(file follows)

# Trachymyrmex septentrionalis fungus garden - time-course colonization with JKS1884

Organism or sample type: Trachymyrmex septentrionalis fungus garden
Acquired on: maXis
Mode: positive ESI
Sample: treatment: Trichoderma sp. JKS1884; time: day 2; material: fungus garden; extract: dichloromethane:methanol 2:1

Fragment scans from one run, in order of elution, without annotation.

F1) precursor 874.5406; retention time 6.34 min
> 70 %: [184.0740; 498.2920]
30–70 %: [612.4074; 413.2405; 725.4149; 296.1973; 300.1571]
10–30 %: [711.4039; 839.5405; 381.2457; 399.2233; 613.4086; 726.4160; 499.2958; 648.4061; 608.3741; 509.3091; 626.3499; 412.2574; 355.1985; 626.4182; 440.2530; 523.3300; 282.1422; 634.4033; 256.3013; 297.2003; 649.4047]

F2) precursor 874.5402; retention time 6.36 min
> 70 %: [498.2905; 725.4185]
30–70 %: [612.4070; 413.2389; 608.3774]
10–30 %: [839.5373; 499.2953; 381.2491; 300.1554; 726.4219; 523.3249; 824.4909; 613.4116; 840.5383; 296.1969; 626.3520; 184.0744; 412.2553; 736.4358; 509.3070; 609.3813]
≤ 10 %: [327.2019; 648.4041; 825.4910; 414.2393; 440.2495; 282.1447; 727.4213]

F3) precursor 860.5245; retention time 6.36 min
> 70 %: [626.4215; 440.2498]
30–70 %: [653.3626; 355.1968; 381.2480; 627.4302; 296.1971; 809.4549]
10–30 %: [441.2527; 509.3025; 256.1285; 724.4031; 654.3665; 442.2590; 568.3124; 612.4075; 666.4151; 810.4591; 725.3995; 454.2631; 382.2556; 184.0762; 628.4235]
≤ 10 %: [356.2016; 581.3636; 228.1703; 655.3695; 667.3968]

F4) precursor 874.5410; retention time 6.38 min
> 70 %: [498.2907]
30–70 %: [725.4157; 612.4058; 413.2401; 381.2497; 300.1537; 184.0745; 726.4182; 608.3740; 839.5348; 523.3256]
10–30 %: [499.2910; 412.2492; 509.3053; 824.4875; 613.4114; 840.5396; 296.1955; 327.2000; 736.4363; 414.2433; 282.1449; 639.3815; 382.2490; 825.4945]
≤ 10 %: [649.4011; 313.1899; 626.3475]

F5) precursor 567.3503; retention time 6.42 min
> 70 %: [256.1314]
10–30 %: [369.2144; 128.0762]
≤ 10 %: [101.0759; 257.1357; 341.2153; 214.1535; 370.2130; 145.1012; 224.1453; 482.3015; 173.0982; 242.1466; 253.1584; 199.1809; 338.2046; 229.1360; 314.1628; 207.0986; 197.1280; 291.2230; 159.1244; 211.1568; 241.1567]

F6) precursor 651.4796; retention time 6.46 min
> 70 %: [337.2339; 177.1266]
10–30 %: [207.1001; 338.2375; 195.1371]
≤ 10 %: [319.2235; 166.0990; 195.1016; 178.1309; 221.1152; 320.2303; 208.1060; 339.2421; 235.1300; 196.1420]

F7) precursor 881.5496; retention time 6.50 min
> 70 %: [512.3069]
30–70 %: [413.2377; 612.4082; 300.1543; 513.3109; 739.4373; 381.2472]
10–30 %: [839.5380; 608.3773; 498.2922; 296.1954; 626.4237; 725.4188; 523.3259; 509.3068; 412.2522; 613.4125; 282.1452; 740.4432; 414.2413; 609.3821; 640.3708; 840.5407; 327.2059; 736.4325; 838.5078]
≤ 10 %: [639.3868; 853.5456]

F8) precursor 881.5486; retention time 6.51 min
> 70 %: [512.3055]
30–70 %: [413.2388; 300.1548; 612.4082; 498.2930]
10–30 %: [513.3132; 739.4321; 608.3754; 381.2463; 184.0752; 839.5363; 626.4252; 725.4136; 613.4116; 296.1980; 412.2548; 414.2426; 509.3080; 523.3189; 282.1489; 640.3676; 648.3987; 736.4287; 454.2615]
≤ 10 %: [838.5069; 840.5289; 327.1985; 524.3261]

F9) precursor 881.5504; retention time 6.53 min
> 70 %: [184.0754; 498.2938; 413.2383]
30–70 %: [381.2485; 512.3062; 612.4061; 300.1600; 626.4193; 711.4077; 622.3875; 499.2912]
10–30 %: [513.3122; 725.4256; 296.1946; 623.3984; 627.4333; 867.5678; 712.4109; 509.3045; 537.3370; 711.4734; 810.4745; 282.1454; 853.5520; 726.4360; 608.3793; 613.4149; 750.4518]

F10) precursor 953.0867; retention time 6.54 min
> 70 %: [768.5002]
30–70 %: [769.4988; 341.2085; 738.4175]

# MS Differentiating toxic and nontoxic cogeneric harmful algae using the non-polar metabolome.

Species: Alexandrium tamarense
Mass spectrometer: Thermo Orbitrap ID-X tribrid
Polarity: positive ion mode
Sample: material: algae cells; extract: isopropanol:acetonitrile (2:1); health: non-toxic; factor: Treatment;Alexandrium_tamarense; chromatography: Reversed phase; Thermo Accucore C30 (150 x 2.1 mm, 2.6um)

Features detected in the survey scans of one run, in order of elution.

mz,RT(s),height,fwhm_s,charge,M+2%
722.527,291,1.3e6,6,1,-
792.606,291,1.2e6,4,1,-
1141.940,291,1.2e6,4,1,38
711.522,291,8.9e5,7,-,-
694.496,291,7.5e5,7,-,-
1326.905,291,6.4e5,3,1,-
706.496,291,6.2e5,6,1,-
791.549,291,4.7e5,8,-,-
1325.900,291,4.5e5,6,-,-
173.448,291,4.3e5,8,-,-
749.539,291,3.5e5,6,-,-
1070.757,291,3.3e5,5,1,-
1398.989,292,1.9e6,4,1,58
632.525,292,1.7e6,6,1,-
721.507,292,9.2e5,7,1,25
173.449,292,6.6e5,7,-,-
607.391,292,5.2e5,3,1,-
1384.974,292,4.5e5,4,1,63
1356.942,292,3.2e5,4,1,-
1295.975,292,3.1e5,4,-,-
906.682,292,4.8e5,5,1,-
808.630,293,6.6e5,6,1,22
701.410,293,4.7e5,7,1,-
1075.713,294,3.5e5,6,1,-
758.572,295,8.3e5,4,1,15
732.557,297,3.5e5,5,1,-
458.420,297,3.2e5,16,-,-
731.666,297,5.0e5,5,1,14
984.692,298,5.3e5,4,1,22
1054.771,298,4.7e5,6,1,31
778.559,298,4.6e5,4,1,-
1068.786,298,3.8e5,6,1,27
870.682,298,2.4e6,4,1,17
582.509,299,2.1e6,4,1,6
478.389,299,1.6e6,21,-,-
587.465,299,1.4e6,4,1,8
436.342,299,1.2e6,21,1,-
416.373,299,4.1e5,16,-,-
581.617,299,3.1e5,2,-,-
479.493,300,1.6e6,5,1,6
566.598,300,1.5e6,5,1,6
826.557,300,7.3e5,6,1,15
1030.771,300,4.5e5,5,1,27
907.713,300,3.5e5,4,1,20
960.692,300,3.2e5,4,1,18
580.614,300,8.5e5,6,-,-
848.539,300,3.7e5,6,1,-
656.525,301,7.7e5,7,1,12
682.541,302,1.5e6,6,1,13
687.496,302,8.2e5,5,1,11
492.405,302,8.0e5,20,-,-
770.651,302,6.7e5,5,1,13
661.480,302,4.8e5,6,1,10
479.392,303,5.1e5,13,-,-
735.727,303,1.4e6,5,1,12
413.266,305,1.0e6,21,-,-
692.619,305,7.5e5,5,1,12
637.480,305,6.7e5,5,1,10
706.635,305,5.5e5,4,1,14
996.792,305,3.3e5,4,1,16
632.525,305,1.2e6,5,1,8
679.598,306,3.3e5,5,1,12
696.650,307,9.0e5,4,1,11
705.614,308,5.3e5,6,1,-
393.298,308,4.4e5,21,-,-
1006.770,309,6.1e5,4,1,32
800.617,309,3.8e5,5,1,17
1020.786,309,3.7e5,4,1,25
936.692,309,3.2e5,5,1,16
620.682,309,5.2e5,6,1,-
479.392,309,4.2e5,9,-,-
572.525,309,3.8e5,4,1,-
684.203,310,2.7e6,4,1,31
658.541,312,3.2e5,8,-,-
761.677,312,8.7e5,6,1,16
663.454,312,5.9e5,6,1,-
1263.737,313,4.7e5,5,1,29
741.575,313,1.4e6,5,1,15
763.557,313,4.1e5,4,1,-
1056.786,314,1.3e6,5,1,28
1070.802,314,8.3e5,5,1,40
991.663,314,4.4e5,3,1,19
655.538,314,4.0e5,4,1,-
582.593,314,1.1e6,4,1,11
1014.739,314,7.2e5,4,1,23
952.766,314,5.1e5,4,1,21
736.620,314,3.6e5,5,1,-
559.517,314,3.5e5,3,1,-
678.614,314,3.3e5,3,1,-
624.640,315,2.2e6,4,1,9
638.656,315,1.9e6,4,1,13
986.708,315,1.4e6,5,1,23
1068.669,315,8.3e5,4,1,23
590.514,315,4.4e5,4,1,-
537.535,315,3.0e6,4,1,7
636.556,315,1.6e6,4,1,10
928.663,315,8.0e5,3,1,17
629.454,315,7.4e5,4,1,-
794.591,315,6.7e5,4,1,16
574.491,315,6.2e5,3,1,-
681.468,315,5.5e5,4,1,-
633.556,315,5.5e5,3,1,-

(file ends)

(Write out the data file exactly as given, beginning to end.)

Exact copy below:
# Trachymyrmex septentrionalis fungus garden - time-course colonization with JKS1884

Organism or sample type: Trachymyrmex septentrionalis fungus garden
Acquired on: maXis
Mode: positive ESI
Sample: treatment: Trichoderma sp. JKS1884; time: day 2; material: fungus garden; extract: dichloromethane:methanol 2:1

Fragment scans from one run, in order of elution, without annotation.

F1) precursor 874.5406; retention time 6.34 min
> 70 %: [184.0740; 498.2920]
30–70 %: [612.4074; 413.2405; 725.4149; 296.1973; 300.1571]
10–30 %: [711.4039; 839.5405; 381.2457; 399.2233; 613.4086; 726.4160; 499.2958; 648.4061; 608.3741; 509.3091; 626.3499; 412.2574; 355.1985; 626.4182; 440.2530; 523.3300; 282.1422; 634.4033; 256.3013; 297.2003; 649.4047]

F2) precursor 874.5402; retention time 6.36 min
> 70 %: [498.2905; 725.4185]
30–70 %: [612.4070; 413.2389; 608.3774]
10–30 %: [839.5373; 499.2953; 381.2491; 300.1554; 726.4219; 523.3249; 824.4909; 613.4116; 840.5383; 296.1969; 626.3520; 184.0744; 412.2553; 736.4358; 509.3070; 609.3813]
≤ 10 %: [327.2019; 648.4041; 825.4910; 414.2393; 440.2495; 282.1447; 727.4213]

F3) precursor 860.5245; retention time 6.36 min
> 70 %: [626.4215; 440.2498]
30–70 %: [653.3626; 355.1968; 381.2480; 627.4302; 296.1971; 809.4549]
10–30 %: [441.2527; 509.3025; 256.1285; 724.4031; 654.3665; 442.2590; 568.3124; 612.4075; 666.4151; 810.4591; 725.3995; 454.2631; 382.2556; 184.0762; 628.4235]
≤ 10 %: [356.2016; 581.3636; 228.1703; 655.3695; 667.3968]

F4) precursor 874.5410; retention time 6.38 min
> 70 %: [498.2907]
30–70 %: [725.4157; 612.4058; 413.2401; 381.2497; 300.1537; 184.0745; 726.4182; 608.3740; 839.5348; 523.3256]
10–30 %: [499.2910; 412.2492; 509.3053; 824.4875; 613.4114; 840.5396; 296.1955; 327.2000; 736.4363; 414.2433; 282.1449; 639.3815; 382.2490; 825.4945]
≤ 10 %: [649.4011; 313.1899; 626.3475]

F5) precursor 567.3503; retention time 6.42 min
> 70 %: [256.1314]
10–30 %: [369.2144; 128.0762]
≤ 10 %: [101.0759; 257.1357; 341.2153; 214.1535; 370.2130; 145.1012; 224.1453; 482.3015; 173.0982; 242.1466; 253.1584; 199.1809; 338.2046; 229.1360; 314.1628; 207.0986; 197.1280; 291.2230; 159.1244; 211.1568; 241.1567]

F6) precursor 651.4796; retention time 6.46 min
> 70 %: [337.2339; 177.1266]
10–30 %: [207.1001; 338.2375; 195.1371]
≤ 10 %: [319.2235; 166.0990; 195.1016; 178.1309; 221.1152; 320.2303; 208.1060; 339.2421; 235.1300; 196.1420]

F7) precursor 881.5496; retention time 6.50 min
> 70 %: [512.3069]
30–70 %: [413.2377; 612.4082; 300.1543; 513.3109; 739.4373; 381.2472]
10–30 %: [839.5380; 608.3773; 498.2922; 296.1954; 626.4237; 725.4188; 523.3259; 509.3068; 412.2522; 613.4125; 282.1452; 740.4432; 414.2413; 609.3821; 640.3708; 840.5407; 327.2059; 736.4325; 838.5078]
≤ 10 %: [639.3868; 853.5456]

F8) precursor 881.5486; retention time 6.51 min
> 70 %: [512.3055]
30–70 %: [413.2388; 300.1548; 612.4082; 498.2930]
10–30 %: [513.3132; 739.4321; 608.3754; 381.2463; 184.0752; 839.5363; 626.4252; 725.4136; 613.4116; 296.1980; 412.2548; 414.2426; 509.3080; 523.3189; 282.1489; 640.3676; 648.3987; 736.4287; 454.2615]
≤ 10 %: [838.5069; 840.5289; 327.1985; 524.3261]

F9) precursor 881.5504; retention time 6.53 min
> 70 %: [184.0754; 498.2938; 413.2383]
30–70 %: [381.2485; 512.3062; 612.4061; 300.1600; 626.4193; 711.4077; 622.3875; 499.2912]
10–30 %: [513.3122; 725.4256; 296.1946; 623.3984; 627.4333; 867.5678; 712.4109; 509.3045; 537.3370; 711.4734; 810.4745; 282.1454; 853.5520; 726.4360; 608.3793; 613.4149; 750.4518]

F10) precursor 953.0867; retention time 6.54 min
> 70 %: [768.5002]
30–70 %: [769.4988; 341.2085; 738.4175]

# MS Differentiating toxic and nontoxic cogeneric harmful algae using the non-polar metabolome.

Species: Alexandrium tamarense
Mass spectrometer: Thermo Orbitrap ID-X tribrid
Polarity: positive ion mode
Sample: material: algae cells; extract: isopropanol:acetonitrile (2:1); health: non-toxic; factor: Treatment;Alexandrium_tamarense; chromatography: Reversed phase; Thermo Accucore C30 (150 x 2.1 mm, 2.6um)

Features detected in the survey scans of one run, in order of elution.

mz,RT(s),height,fwhm_s,charge,M+2%
722.527,291,1.3e6,6,1,-
792.606,291,1.2e6,4,1,-
1141.940,291,1.2e6,4,1,38
711.522,291,8.9e5,7,-,-
694.496,291,7.5e5,7,-,-
1326.905,291,6.4e5,3,1,-
706.496,291,6.2e5,6,1,-
791.549,291,4.7e5,8,-,-
1325.900,291,4.5e5,6,-,-
173.448,291,4.3e5,8,-,-
749.539,291,3.5e5,6,-,-
1070.757,291,3.3e5,5,1,-
1398.989,292,1.9e6,4,1,58
632.525,292,1.7e6,6,1,-
721.507,292,9.2e5,7,1,25
173.449,292,6.6e5,7,-,-
607.391,292,5.2e5,3,1,-
1384.974,292,4.5e5,4,1,63
1356.942,292,3.2e5,4,1,-
1295.975,292,3.1e5,4,-,-
906.682,292,4.8e5,5,1,-
808.630,293,6.6e5,6,1,22
701.410,293,4.7e5,7,1,-
1075.713,294,3.5e5,6,1,-
758.572,295,8.3e5,4,1,15
732.557,297,3.5e5,5,1,-
458.420,297,3.2e5,16,-,-
731.666,297,5.0e5,5,1,14
984.692,298,5.3e5,4,1,22
1054.771,298,4.7e5,6,1,31
778.559,298,4.6e5,4,1,-
1068.786,298,3.8e5,6,1,27
870.682,298,2.4e6,4,1,17
582.509,299,2.1e6,4,1,6
478.389,299,1.6e6,21,-,-
587.465,299,1.4e6,4,1,8
436.342,299,1.2e6,21,1,-
416.373,299,4.1e5,16,-,-
581.617,299,3.1e5,2,-,-
479.493,300,1.6e6,5,1,6
566.598,300,1.5e6,5,1,6
826.557,300,7.3e5,6,1,15
1030.771,300,4.5e5,5,1,27
907.713,300,3.5e5,4,1,20
960.692,300,3.2e5,4,1,18
580.614,300,8.5e5,6,-,-
848.539,300,3.7e5,6,1,-
656.525,301,7.7e5,7,1,12
682.541,302,1.5e6,6,1,13
687.496,302,8.2e5,5,1,11
492.405,302,8.0e5,20,-,-
770.651,302,6.7e5,5,1,13
661.480,302,4.8e5,6,1,10
479.392,303,5.1e5,13,-,-
735.727,303,1.4e6,5,1,12
413.266,305,1.0e6,21,-,-
692.619,305,7.5e5,5,1,12
637.480,305,6.7e5,5,1,10
706.635,305,5.5e5,4,1,14
996.792,305,3.3e5,4,1,16
632.525,305,1.2e6,5,1,8
679.598,306,3.3e5,5,1,12
696.650,307,9.0e5,4,1,11
705.614,308,5.3e5,6,1,-
393.298,308,4.4e5,21,-,-
1006.770,309,6.1e5,4,1,32
800.617,309,3.8e5,5,1,17
1020.786,309,3.7e5,4,1,25
936.692,309,3.2e5,5,1,16
620.682,309,5.2e5,6,1,-
479.392,309,4.2e5,9,-,-
572.525,309,3.8e5,4,1,-
684.203,310,2.7e6,4,1,31
658.541,312,3.2e5,8,-,-
761.677,312,8.7e5,6,1,16
663.454,312,5.9e5,6,1,-
1263.737,313,4.7e5,5,1,29
741.575,313,1.4e6,5,1,15
763.557,313,4.1e5,4,1,-
1056.786,314,1.3e6,5,1,28
1070.802,314,8.3e5,5,1,40
991.663,314,4.4e5,3,1,19
655.538,314,4.0e5,4,1,-
582.593,314,1.1e6,4,1,11
1014.739,314,7.2e5,4,1,23
952.766,314,5.1e5,4,1,21
736.620,314,3.6e5,5,1,-
559.517,314,3.5e5,3,1,-
678.614,314,3.3e5,3,1,-
624.640,315,2.2e6,4,1,9
638.656,315,1.9e6,4,1,13
986.708,315,1.4e6,5,1,23
1068.669,315,8.3e5,4,1,23
590.514,315,4.4e5,4,1,-
537.535,315,3.0e6,4,1,7
636.556,315,1.6e6,4,1,10
928.663,315,8.0e5,3,1,17
629.454,315,7.4e5,4,1,-
794.591,315,6.7e5,4,1,16
574.491,315,6.2e5,3,1,-
681.468,315,5.5e5,4,1,-
633.556,315,5.5e5,3,1,-